Play Live Radio
Next Up:
Available On Air Stations
Watch Live


Jen Campbell Chosen As New San Diego City Council President

City Councilwoman Jen Campbell smiles while attending a trash pick-up in Rose Creek, April 27, 2019.
Andi Dukleth
City Councilwoman Jen Campbell smiles while attending a trash pick-up in Rose Creek, April 27, 2019.

A freshly inaugurated San Diego City Council on Thursday chose Councilmember Jen Cambell as its next council president after a long and contentious meeting that was frequently interrupted by technical difficulties.

Campbell beat out Councilmember Monica Montgomery Steppe for the position, which can be one of the most powerful in city government because its holder has final say over what issues make it on council agendas.

Jen Campbell Chosen As New San Diego City Council President
Listen to this story by Andrew Bowen.

The vote was 5-4, with councilmembers Stephen Whitburn, Marni von Wilpert, Chris Cate and Raul Campillo supporting Campbell; and councilmembers Joe LaCava, Vivian Moreno and Sean Elo-Rivera supporting Montgomery Steppe.


Montgomery Steppe, the only Black elected official in the city, had the overwhelming support of those who called in to provide public comment. Many called her a champion of racial and social equity, criminal justice reform and community-driven change. She also won support from a long list of community-based organizations, the San Diego County Democratic Party and the San Diego & Imperial Counties Labor Council.

RELATED: 73rd San Diego City Council Sworn In, Promises Action On Pandemic

VIDEO: Jen Campbell Chosen As New San Diego City Council President

The relatively few who spoke in favor of Campbell said she had been an advocate for San Diego's working class. In her remarks after her nomination, Campbell said she had spent her two years in office putting the city's interests ahead of her own political gain.

"My entire vision as council president is predicated on making sure that each one of our nine council districts can succeed in improving their communities while advancing the goals of our city at the same time," said Campbell, whose district includes Pacific Beach and Point Loma,

Montgomery Steppe touted her leadership in placing Measure B, which strengthened the city's civilian oversight of the police, on the November ballot, and winning unanimous approval for a new ordinance to regulate surveillance technologies in the city. She focused her remarks on the need for greater equity.


"We are looking at a city where, in my community, parents cannot allow their children to bike down the road because they don't want them to get hurt or slamming into a pothole," said Montgomery Steppe, who represents most of Southeast San Diego. "All I want to do is ensure that San Diego is the same for all of us."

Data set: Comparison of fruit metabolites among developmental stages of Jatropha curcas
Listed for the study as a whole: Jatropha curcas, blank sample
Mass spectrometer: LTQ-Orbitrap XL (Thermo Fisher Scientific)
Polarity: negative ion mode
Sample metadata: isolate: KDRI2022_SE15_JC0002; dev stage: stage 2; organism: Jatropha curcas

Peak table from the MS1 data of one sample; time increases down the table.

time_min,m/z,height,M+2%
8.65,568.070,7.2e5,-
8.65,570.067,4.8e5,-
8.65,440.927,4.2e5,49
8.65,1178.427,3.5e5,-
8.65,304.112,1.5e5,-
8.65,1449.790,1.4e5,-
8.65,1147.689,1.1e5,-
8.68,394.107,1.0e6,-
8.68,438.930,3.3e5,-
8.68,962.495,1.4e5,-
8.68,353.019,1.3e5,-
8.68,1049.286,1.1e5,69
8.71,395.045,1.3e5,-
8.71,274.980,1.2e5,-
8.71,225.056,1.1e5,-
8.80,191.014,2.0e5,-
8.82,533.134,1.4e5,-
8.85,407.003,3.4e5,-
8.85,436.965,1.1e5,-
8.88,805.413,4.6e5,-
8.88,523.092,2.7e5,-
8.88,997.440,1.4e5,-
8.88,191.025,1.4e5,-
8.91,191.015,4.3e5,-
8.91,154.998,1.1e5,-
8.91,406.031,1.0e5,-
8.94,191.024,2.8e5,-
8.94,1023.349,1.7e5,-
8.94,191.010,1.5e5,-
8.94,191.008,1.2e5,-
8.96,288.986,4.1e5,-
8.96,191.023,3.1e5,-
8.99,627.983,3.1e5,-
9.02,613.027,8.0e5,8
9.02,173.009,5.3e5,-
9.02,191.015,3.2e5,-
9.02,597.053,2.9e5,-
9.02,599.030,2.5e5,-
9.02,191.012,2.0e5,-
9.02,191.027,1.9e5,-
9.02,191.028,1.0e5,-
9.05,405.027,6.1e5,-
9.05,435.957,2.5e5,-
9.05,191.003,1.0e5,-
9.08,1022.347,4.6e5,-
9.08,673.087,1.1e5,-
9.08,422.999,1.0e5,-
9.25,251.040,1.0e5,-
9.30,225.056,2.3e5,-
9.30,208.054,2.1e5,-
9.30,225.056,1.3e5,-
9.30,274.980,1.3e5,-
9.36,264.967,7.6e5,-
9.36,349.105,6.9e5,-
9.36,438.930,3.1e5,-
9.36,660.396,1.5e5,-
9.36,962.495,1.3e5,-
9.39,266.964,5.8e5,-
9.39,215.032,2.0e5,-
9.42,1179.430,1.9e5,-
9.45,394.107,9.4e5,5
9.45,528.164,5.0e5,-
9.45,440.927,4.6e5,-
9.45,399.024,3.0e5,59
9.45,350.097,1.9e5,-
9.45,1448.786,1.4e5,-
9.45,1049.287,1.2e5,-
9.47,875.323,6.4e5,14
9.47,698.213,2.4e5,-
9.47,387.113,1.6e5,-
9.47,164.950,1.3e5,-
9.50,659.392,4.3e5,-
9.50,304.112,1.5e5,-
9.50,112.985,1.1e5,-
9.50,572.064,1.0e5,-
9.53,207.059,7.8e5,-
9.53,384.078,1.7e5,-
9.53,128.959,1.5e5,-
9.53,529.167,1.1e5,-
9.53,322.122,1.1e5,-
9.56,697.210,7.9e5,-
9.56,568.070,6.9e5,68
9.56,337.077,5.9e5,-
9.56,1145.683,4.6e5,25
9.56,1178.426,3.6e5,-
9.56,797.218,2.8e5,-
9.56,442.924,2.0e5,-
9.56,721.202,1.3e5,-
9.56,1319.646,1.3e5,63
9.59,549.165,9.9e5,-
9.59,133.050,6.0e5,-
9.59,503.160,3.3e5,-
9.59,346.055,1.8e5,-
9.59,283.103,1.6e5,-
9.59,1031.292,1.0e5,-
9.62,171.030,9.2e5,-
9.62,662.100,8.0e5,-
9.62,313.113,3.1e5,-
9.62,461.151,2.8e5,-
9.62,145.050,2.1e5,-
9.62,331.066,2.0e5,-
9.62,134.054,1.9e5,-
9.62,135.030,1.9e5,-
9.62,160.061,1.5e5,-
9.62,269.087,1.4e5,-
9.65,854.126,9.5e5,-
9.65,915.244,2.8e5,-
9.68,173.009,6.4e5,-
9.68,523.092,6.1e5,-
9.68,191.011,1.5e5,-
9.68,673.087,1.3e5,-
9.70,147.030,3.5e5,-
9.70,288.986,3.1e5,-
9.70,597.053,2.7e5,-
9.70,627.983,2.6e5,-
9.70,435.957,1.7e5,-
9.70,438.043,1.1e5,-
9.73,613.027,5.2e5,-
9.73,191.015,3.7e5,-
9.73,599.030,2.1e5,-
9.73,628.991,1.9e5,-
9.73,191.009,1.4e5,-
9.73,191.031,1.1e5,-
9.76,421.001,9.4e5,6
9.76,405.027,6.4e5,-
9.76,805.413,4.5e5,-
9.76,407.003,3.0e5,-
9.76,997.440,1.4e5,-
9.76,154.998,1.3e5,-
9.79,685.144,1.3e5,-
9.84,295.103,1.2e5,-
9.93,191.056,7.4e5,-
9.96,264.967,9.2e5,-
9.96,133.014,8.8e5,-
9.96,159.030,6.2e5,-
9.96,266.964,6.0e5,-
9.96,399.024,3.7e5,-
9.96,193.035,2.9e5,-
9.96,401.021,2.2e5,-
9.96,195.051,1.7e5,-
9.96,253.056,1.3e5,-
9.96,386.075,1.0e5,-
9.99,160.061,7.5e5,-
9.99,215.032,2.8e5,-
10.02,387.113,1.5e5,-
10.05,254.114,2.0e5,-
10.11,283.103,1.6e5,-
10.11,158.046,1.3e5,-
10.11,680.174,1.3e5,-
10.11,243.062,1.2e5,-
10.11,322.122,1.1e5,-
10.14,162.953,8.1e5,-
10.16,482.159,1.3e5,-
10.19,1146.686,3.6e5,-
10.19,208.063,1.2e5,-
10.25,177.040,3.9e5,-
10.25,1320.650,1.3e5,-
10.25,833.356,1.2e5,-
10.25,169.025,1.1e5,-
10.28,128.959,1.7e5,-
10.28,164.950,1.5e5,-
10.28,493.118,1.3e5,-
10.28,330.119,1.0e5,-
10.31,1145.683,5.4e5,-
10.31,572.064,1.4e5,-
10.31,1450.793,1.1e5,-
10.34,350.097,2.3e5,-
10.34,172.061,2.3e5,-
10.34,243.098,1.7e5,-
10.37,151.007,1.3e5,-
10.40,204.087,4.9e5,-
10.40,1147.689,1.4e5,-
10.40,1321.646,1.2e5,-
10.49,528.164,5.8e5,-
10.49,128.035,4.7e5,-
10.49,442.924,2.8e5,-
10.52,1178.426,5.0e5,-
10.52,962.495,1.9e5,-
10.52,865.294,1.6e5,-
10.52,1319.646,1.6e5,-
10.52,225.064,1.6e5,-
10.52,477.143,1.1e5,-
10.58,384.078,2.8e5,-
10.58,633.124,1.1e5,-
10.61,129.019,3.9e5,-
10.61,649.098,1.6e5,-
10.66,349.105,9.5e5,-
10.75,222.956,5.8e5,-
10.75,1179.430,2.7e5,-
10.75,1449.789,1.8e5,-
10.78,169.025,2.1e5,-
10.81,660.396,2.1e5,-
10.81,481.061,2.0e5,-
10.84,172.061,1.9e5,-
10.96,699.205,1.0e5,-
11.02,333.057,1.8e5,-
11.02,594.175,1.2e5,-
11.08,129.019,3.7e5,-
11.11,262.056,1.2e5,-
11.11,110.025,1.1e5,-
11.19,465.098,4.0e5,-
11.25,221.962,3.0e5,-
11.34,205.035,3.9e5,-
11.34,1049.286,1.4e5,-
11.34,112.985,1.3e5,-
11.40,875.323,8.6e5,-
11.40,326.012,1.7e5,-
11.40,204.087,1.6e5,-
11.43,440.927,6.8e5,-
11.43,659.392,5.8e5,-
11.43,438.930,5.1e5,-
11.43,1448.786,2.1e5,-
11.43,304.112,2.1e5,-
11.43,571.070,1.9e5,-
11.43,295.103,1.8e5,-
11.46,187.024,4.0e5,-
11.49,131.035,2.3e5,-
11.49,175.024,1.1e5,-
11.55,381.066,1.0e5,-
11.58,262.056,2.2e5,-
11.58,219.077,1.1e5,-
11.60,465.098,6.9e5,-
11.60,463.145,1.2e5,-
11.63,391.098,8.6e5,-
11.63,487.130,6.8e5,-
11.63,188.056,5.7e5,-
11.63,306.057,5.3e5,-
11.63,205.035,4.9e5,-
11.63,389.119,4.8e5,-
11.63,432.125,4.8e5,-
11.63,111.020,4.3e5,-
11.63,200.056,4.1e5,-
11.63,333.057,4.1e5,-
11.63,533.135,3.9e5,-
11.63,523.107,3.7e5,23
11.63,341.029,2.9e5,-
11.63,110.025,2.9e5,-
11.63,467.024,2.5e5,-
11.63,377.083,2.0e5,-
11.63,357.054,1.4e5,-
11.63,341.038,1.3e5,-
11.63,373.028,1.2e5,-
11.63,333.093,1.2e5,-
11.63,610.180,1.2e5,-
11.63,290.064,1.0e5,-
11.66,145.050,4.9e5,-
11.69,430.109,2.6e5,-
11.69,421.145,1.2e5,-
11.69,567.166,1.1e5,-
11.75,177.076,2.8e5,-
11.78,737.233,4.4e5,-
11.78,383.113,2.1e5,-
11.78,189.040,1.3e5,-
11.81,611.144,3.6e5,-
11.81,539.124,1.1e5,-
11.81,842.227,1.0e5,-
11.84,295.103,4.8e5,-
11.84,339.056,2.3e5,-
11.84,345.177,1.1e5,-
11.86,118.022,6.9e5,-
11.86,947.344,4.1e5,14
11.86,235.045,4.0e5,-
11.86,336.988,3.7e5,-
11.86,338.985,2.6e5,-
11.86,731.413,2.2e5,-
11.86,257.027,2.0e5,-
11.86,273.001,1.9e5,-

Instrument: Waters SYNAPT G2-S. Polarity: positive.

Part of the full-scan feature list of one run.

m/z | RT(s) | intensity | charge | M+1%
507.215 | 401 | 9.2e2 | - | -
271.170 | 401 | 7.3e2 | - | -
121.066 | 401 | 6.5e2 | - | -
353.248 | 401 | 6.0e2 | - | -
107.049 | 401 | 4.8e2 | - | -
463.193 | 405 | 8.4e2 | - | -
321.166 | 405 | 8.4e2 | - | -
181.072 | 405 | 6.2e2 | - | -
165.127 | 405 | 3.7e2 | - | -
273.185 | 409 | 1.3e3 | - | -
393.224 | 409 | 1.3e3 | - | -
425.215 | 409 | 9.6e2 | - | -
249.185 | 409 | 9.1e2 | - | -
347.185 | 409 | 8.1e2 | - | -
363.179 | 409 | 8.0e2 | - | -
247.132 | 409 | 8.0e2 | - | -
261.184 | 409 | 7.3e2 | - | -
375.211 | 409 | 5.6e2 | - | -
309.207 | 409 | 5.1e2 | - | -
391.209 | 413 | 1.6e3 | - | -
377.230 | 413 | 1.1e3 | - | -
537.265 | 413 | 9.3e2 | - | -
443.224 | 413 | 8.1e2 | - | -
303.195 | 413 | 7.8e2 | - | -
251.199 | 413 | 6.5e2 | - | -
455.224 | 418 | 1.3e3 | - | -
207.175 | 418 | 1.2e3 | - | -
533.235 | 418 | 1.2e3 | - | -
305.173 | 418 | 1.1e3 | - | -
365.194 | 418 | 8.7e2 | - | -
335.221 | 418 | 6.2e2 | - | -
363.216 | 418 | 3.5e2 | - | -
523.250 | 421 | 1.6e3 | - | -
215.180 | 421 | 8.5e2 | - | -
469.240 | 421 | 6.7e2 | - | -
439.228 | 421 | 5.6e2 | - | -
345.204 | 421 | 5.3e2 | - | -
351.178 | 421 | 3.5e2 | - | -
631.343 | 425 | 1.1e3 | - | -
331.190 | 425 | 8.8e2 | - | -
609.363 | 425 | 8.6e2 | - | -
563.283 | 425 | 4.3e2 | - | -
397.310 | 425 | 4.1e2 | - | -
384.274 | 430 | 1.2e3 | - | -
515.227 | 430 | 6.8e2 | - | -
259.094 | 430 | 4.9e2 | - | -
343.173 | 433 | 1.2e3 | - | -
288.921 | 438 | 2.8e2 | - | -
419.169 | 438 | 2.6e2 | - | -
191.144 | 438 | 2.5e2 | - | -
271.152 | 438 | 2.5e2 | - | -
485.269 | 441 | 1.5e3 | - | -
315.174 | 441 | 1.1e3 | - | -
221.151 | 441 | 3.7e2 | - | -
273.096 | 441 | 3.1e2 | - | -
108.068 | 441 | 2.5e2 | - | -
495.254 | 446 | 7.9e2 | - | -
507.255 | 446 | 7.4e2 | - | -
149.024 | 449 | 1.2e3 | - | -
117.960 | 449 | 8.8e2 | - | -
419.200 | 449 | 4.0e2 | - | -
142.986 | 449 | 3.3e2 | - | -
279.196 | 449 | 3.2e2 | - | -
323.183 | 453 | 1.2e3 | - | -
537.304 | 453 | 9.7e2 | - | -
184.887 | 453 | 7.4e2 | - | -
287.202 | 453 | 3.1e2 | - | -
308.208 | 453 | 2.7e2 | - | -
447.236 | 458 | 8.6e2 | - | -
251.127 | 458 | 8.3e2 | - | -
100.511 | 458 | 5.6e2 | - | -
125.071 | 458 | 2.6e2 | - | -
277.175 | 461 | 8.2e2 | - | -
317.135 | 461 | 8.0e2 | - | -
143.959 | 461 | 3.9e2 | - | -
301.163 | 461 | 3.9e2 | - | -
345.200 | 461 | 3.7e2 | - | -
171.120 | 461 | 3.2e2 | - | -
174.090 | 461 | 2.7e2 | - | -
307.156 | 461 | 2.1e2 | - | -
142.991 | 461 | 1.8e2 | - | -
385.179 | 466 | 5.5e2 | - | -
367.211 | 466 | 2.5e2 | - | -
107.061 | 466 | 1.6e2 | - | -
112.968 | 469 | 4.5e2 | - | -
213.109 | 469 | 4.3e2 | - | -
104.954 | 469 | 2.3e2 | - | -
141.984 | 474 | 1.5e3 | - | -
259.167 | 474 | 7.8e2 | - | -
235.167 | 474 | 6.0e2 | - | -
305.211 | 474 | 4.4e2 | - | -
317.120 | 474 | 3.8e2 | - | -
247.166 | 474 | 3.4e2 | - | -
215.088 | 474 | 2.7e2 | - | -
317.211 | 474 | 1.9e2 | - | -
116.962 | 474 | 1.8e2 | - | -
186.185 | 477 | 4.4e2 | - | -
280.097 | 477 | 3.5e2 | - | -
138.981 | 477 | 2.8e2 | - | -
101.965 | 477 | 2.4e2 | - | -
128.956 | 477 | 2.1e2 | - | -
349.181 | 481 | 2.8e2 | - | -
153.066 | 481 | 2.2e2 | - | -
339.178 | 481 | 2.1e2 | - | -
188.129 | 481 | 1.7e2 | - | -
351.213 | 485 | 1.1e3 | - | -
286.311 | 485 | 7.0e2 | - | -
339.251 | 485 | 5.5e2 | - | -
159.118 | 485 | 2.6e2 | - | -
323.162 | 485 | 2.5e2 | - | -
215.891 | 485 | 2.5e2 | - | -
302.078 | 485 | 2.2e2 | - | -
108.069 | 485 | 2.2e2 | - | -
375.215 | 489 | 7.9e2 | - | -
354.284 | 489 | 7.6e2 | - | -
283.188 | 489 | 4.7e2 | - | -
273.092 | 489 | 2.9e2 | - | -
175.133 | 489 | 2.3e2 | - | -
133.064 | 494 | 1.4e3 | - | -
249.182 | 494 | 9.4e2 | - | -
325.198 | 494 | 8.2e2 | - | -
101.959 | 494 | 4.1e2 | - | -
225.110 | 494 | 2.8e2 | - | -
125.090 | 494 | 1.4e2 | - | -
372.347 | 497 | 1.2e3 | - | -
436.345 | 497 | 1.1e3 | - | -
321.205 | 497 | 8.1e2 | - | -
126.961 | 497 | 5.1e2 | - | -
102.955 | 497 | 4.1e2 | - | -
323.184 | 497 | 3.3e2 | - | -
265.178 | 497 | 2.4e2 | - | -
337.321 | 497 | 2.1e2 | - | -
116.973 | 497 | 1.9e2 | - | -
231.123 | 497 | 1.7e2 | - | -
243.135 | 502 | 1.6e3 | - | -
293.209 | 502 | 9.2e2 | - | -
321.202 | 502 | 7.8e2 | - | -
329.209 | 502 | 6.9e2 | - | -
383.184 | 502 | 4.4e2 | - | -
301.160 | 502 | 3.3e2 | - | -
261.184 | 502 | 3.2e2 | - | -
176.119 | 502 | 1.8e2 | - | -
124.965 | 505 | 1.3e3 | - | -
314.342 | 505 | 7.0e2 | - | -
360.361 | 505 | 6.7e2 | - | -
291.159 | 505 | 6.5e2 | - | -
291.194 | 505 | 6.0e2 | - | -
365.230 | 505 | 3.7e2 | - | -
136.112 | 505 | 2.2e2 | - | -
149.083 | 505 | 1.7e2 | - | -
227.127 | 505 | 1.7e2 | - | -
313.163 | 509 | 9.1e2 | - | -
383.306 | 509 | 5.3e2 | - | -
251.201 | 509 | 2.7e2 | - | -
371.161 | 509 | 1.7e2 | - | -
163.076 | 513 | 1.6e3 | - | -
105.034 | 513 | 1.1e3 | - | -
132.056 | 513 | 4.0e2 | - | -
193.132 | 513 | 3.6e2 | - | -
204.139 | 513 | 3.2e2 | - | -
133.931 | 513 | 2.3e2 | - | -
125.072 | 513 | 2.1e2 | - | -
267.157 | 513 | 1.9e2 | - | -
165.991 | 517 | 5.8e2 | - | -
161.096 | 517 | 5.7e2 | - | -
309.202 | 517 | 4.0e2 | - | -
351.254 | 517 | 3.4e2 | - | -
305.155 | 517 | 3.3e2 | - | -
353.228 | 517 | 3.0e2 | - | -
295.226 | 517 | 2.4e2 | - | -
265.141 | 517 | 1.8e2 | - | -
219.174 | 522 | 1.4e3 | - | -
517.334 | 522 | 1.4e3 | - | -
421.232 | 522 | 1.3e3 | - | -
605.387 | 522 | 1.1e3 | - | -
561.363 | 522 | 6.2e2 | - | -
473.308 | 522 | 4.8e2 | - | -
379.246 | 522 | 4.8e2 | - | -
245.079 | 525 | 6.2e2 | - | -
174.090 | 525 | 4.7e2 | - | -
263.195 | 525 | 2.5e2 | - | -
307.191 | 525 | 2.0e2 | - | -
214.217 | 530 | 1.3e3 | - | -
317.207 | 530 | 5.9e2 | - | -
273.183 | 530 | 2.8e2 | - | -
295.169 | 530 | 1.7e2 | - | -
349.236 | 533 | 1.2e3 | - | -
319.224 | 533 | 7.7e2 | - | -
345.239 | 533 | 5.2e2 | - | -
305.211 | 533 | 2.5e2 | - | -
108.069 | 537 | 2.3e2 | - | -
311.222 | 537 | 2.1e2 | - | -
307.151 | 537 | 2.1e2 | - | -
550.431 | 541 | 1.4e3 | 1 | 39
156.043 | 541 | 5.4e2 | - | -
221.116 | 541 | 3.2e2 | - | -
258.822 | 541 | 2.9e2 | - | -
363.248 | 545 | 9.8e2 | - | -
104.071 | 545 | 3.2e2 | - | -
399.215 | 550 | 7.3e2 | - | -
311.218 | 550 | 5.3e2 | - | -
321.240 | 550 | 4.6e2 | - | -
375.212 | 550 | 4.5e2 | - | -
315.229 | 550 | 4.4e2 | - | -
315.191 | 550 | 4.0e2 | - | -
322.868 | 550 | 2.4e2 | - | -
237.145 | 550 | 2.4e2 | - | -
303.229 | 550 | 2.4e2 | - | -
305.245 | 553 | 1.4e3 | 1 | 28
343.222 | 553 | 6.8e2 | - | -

RELATED: Todd Gloria Sworn In As San Diego’s 37th Mayor

Some who called into the meeting said the council majority's support for Campbell was the result of backroom deals struck with special interests. Will Rodriguez-Kennedy, chairman of the San Diego County Democratic Party and backer of Montgomery Steppe, was blunt in his response to the decision.

"None of this matters because of powerful special interests have locked up this decision behind closed doors, and I'm left feeling powerless," Rodriguez-Kennedy said.

The meeting began roughly half an hour late because of technical problems. The live stream of the meeting was also interrupted several times.

Some remarks by Campbell drew scorn from listeners to the meeting who said she failed to grasp the seriousness of racial inequity in San Diego. When asked by Councilmember Elo-Rivera what she would do to advance equity in the city, Campbell told a story of when she was eight years old and was upset by a commercial for "skin-tone" Band-Aids that only matched white skin.

Campbell also recalled growing up in a racially diverse neighborhood in which "we all got along great — it was like utopia." She later said: "Here in San Diego we are very lucky. It's not so bad as my friend from Mississippi in high school" whose family fled the state due to racism.

The 2024 primary election is March 5. Find in-depth reporting on each race to help you understand what's on your ballot.